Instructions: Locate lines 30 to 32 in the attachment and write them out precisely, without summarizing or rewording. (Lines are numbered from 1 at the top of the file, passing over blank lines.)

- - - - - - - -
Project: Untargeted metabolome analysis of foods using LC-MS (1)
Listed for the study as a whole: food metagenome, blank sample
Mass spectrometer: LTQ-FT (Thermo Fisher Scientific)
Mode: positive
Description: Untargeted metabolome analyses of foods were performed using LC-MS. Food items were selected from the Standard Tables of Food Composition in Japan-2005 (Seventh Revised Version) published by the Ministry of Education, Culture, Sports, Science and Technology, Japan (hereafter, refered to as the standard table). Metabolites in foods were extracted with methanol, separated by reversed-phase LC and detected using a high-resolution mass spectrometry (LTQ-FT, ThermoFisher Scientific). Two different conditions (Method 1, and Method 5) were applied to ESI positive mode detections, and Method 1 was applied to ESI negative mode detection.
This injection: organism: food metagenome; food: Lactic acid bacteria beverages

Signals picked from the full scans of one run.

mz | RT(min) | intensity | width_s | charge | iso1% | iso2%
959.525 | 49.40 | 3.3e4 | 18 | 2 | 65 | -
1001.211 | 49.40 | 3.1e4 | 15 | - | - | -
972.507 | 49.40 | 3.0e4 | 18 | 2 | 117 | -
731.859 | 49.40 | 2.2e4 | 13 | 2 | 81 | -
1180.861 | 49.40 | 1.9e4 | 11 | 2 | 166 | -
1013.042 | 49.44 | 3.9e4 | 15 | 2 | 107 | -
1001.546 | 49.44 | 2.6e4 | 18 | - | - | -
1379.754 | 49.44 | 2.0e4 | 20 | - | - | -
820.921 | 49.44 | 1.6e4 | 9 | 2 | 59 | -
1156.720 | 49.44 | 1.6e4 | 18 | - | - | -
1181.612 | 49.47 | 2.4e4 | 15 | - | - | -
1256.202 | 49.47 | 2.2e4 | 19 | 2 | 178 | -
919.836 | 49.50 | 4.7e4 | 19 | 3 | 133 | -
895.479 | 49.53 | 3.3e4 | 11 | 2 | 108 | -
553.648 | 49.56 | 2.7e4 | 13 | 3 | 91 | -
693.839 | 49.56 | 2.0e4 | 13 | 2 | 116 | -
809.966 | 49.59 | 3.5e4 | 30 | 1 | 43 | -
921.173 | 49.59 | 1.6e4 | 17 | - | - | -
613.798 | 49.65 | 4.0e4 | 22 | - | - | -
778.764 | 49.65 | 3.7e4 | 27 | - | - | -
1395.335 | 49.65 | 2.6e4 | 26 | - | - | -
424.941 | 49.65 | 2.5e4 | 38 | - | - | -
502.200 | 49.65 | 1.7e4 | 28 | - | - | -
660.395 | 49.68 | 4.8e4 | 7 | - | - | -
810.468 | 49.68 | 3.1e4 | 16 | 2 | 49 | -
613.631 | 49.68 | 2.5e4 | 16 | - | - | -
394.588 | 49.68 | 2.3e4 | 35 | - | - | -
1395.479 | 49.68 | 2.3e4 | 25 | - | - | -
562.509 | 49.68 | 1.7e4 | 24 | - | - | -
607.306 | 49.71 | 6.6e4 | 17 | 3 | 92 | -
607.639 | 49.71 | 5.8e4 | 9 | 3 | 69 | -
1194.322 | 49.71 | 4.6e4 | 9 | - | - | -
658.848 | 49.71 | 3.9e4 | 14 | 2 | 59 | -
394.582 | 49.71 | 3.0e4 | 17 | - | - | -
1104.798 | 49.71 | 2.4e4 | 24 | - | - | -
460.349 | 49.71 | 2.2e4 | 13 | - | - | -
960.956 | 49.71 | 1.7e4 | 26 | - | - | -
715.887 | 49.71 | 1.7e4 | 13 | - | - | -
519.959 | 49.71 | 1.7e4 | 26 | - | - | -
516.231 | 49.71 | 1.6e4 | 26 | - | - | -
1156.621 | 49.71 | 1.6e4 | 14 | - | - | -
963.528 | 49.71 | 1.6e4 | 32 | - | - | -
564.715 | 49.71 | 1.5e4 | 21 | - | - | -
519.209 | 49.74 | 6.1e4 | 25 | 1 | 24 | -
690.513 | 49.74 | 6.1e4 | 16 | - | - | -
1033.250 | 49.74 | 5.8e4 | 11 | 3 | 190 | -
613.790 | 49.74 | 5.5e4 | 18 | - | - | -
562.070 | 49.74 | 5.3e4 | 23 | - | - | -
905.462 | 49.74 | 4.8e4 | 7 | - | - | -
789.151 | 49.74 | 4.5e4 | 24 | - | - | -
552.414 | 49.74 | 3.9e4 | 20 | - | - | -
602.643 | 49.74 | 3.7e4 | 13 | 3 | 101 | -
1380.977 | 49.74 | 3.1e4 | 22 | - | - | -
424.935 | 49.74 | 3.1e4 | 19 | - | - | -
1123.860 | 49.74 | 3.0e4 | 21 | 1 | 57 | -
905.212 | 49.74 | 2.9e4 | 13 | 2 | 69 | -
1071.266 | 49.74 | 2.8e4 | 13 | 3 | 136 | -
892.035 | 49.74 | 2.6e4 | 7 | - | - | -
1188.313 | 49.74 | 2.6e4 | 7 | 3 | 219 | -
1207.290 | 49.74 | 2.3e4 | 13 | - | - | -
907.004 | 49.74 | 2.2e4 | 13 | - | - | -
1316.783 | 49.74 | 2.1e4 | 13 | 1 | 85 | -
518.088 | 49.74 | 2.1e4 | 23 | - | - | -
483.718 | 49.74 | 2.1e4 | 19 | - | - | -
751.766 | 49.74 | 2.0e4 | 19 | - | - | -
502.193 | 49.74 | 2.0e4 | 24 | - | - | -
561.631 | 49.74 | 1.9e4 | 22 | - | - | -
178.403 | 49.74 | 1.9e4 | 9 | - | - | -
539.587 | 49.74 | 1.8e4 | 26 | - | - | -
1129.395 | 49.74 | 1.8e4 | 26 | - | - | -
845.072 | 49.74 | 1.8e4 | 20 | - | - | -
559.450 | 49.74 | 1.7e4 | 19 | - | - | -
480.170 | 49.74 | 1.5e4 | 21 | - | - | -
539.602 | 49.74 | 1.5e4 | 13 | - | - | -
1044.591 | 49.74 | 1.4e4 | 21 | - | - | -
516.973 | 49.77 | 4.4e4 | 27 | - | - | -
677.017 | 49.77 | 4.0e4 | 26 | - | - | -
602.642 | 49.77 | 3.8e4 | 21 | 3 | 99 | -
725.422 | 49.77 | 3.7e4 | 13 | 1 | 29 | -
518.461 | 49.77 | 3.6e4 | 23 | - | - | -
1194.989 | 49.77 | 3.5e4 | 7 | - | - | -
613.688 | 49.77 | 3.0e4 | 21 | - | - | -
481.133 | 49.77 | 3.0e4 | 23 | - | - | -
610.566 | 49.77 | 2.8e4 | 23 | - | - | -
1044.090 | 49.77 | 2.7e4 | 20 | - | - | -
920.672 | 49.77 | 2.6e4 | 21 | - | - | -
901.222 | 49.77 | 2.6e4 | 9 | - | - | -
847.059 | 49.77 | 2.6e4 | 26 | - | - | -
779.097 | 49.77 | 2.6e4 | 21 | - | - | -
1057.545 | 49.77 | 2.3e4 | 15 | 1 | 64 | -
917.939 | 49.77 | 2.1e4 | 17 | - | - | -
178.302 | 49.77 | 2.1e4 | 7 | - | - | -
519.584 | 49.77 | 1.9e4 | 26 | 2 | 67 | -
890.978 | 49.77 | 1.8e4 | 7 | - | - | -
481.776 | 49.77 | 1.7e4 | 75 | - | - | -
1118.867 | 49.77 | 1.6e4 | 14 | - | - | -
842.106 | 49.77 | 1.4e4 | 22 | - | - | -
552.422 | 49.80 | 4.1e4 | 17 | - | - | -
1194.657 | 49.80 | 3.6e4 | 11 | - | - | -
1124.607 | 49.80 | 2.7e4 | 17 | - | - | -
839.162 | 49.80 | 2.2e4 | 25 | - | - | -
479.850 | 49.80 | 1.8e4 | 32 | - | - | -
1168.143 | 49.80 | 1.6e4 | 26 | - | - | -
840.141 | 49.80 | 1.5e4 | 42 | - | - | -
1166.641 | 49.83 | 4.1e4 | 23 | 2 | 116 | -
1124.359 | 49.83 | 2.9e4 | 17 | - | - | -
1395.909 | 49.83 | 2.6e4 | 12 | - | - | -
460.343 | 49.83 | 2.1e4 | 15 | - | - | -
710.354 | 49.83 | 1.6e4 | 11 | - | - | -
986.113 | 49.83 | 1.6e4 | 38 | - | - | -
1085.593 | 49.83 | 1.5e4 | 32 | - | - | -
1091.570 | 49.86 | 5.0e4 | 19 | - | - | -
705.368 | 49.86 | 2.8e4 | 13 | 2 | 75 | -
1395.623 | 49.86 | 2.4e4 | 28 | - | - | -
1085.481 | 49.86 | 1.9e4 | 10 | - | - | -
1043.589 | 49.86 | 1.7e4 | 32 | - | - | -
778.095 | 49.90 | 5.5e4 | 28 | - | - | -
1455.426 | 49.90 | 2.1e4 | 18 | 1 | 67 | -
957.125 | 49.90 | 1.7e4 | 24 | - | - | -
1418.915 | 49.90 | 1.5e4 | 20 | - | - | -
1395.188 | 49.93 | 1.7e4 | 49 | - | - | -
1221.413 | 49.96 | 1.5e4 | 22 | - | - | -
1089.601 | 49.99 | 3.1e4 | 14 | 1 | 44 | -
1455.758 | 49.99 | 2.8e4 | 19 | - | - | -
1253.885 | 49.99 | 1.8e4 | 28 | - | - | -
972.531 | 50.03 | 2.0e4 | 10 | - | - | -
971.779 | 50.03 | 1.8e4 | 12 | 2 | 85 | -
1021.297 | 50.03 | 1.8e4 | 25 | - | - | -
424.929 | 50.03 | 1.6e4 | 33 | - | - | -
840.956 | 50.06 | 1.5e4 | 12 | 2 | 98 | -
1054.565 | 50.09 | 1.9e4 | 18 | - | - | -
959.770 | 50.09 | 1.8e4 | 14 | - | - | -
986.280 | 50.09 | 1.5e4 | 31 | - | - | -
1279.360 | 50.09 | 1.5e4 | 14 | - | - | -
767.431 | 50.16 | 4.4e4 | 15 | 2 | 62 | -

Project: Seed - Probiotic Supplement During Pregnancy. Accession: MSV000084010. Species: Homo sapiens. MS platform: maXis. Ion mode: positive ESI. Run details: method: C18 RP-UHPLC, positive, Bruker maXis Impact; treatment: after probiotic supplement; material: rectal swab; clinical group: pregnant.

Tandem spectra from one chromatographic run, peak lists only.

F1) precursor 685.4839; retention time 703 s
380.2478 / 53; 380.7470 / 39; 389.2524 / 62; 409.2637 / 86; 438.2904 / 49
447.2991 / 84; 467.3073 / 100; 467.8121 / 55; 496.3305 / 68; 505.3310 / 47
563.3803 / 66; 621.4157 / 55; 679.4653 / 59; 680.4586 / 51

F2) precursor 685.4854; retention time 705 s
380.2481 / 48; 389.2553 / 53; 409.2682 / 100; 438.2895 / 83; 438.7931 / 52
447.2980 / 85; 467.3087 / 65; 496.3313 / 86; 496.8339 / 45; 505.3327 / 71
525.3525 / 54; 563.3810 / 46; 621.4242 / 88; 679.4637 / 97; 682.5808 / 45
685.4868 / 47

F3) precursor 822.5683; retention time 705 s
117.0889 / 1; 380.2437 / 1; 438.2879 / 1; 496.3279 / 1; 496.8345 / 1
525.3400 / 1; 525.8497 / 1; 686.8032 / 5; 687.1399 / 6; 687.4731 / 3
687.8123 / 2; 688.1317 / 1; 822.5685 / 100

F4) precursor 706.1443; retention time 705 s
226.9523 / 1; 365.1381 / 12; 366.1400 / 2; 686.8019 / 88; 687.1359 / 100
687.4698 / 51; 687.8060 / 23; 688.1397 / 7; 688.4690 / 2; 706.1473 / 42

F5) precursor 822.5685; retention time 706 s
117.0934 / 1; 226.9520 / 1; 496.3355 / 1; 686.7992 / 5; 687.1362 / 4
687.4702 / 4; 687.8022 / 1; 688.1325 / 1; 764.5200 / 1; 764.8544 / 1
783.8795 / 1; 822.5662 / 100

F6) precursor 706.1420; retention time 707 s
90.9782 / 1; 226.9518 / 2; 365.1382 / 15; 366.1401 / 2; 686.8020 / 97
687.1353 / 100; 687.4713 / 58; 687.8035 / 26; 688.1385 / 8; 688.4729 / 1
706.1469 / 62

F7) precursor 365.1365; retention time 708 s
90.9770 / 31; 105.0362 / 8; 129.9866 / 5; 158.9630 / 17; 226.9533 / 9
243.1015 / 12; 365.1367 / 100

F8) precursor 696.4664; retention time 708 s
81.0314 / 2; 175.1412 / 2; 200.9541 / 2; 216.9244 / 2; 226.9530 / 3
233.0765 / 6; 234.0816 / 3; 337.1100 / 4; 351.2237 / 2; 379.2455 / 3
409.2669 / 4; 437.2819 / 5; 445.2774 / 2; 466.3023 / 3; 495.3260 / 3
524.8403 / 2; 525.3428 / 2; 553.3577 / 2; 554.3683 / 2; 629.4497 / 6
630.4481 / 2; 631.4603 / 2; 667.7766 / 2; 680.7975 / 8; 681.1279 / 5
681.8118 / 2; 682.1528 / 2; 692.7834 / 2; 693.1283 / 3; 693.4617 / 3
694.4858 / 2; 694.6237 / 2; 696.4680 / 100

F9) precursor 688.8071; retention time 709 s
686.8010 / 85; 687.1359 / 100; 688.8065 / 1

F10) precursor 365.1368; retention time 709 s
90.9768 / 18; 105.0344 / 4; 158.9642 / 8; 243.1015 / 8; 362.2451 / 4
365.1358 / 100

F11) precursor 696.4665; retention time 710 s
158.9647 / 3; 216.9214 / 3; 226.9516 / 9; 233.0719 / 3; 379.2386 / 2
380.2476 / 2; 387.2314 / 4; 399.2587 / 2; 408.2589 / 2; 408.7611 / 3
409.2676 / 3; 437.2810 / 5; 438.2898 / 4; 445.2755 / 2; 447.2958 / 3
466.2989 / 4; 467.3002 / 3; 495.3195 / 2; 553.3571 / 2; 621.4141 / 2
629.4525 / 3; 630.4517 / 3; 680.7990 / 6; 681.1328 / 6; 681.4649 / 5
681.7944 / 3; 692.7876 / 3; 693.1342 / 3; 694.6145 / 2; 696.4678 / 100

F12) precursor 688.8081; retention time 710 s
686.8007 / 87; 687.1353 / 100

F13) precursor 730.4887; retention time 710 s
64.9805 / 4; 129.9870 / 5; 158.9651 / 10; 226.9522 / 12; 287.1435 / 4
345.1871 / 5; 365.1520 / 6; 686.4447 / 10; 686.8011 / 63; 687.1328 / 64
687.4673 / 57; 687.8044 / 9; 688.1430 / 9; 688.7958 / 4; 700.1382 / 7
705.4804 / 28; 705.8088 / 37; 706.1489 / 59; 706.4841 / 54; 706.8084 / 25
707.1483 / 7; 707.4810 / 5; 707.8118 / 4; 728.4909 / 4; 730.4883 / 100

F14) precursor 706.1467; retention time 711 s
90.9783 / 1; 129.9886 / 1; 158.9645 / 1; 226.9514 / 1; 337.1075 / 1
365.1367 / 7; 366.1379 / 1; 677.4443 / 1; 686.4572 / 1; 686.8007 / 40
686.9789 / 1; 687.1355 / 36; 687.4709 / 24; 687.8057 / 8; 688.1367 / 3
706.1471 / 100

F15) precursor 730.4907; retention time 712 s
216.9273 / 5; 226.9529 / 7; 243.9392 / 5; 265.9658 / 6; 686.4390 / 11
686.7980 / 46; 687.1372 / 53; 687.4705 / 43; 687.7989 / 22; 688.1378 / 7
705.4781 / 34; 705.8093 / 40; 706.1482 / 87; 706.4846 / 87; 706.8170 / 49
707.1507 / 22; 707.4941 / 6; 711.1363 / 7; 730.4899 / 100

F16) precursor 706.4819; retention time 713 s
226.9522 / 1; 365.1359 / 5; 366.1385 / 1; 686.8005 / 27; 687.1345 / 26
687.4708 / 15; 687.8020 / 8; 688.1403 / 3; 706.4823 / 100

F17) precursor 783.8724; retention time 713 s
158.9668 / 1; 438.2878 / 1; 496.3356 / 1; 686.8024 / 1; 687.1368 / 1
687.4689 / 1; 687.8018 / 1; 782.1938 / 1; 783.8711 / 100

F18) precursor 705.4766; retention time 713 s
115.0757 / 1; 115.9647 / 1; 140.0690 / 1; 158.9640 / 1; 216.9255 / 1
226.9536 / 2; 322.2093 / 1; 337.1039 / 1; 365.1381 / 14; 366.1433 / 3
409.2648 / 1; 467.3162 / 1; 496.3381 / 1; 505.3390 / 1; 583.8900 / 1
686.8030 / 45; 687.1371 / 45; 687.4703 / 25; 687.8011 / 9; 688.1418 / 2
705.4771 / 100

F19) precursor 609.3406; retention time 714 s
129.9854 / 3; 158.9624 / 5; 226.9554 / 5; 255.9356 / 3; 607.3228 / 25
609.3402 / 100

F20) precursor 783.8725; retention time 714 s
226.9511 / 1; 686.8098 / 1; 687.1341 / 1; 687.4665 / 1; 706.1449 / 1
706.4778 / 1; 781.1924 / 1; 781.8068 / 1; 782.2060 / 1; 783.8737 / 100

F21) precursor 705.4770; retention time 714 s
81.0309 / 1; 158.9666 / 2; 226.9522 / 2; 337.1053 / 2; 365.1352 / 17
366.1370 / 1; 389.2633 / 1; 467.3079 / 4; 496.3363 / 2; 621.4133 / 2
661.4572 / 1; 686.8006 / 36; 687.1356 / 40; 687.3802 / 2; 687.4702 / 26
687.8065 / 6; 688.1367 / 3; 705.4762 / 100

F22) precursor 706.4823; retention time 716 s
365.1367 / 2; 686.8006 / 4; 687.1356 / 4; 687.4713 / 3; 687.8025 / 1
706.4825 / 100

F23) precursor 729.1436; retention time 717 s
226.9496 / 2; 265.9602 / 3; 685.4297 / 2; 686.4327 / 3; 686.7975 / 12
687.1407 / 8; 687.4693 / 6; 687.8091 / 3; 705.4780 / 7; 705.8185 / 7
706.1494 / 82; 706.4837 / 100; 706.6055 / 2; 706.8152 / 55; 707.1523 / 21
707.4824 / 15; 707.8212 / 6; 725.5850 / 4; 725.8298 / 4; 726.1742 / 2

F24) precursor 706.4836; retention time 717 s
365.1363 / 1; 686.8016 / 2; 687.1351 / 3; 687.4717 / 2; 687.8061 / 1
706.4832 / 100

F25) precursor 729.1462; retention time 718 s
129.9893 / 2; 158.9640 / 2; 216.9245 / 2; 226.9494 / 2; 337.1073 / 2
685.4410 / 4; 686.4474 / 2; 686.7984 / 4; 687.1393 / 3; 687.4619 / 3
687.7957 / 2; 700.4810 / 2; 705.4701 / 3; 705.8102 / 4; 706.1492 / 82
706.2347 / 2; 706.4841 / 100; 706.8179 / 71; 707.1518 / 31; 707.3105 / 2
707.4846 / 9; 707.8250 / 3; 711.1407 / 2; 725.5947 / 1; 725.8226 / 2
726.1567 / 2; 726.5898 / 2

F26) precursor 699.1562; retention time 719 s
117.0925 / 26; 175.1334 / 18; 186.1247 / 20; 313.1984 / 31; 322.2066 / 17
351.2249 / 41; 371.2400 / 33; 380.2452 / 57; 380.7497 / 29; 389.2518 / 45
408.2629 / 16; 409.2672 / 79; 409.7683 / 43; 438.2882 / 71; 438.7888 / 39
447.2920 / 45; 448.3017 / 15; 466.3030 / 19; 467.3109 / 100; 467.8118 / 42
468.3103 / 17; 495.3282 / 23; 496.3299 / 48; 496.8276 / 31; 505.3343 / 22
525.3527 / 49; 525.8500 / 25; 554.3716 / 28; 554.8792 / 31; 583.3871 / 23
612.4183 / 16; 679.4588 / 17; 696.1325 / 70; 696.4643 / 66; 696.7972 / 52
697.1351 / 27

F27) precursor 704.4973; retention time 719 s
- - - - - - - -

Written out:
424.941 | 49.65 | 2.5e4 | 38 | - | - | -
502.200 | 49.65 | 1.7e4 | 28 | - | - | -
660.395 | 49.68 | 4.8e4 | 7 | - | - | -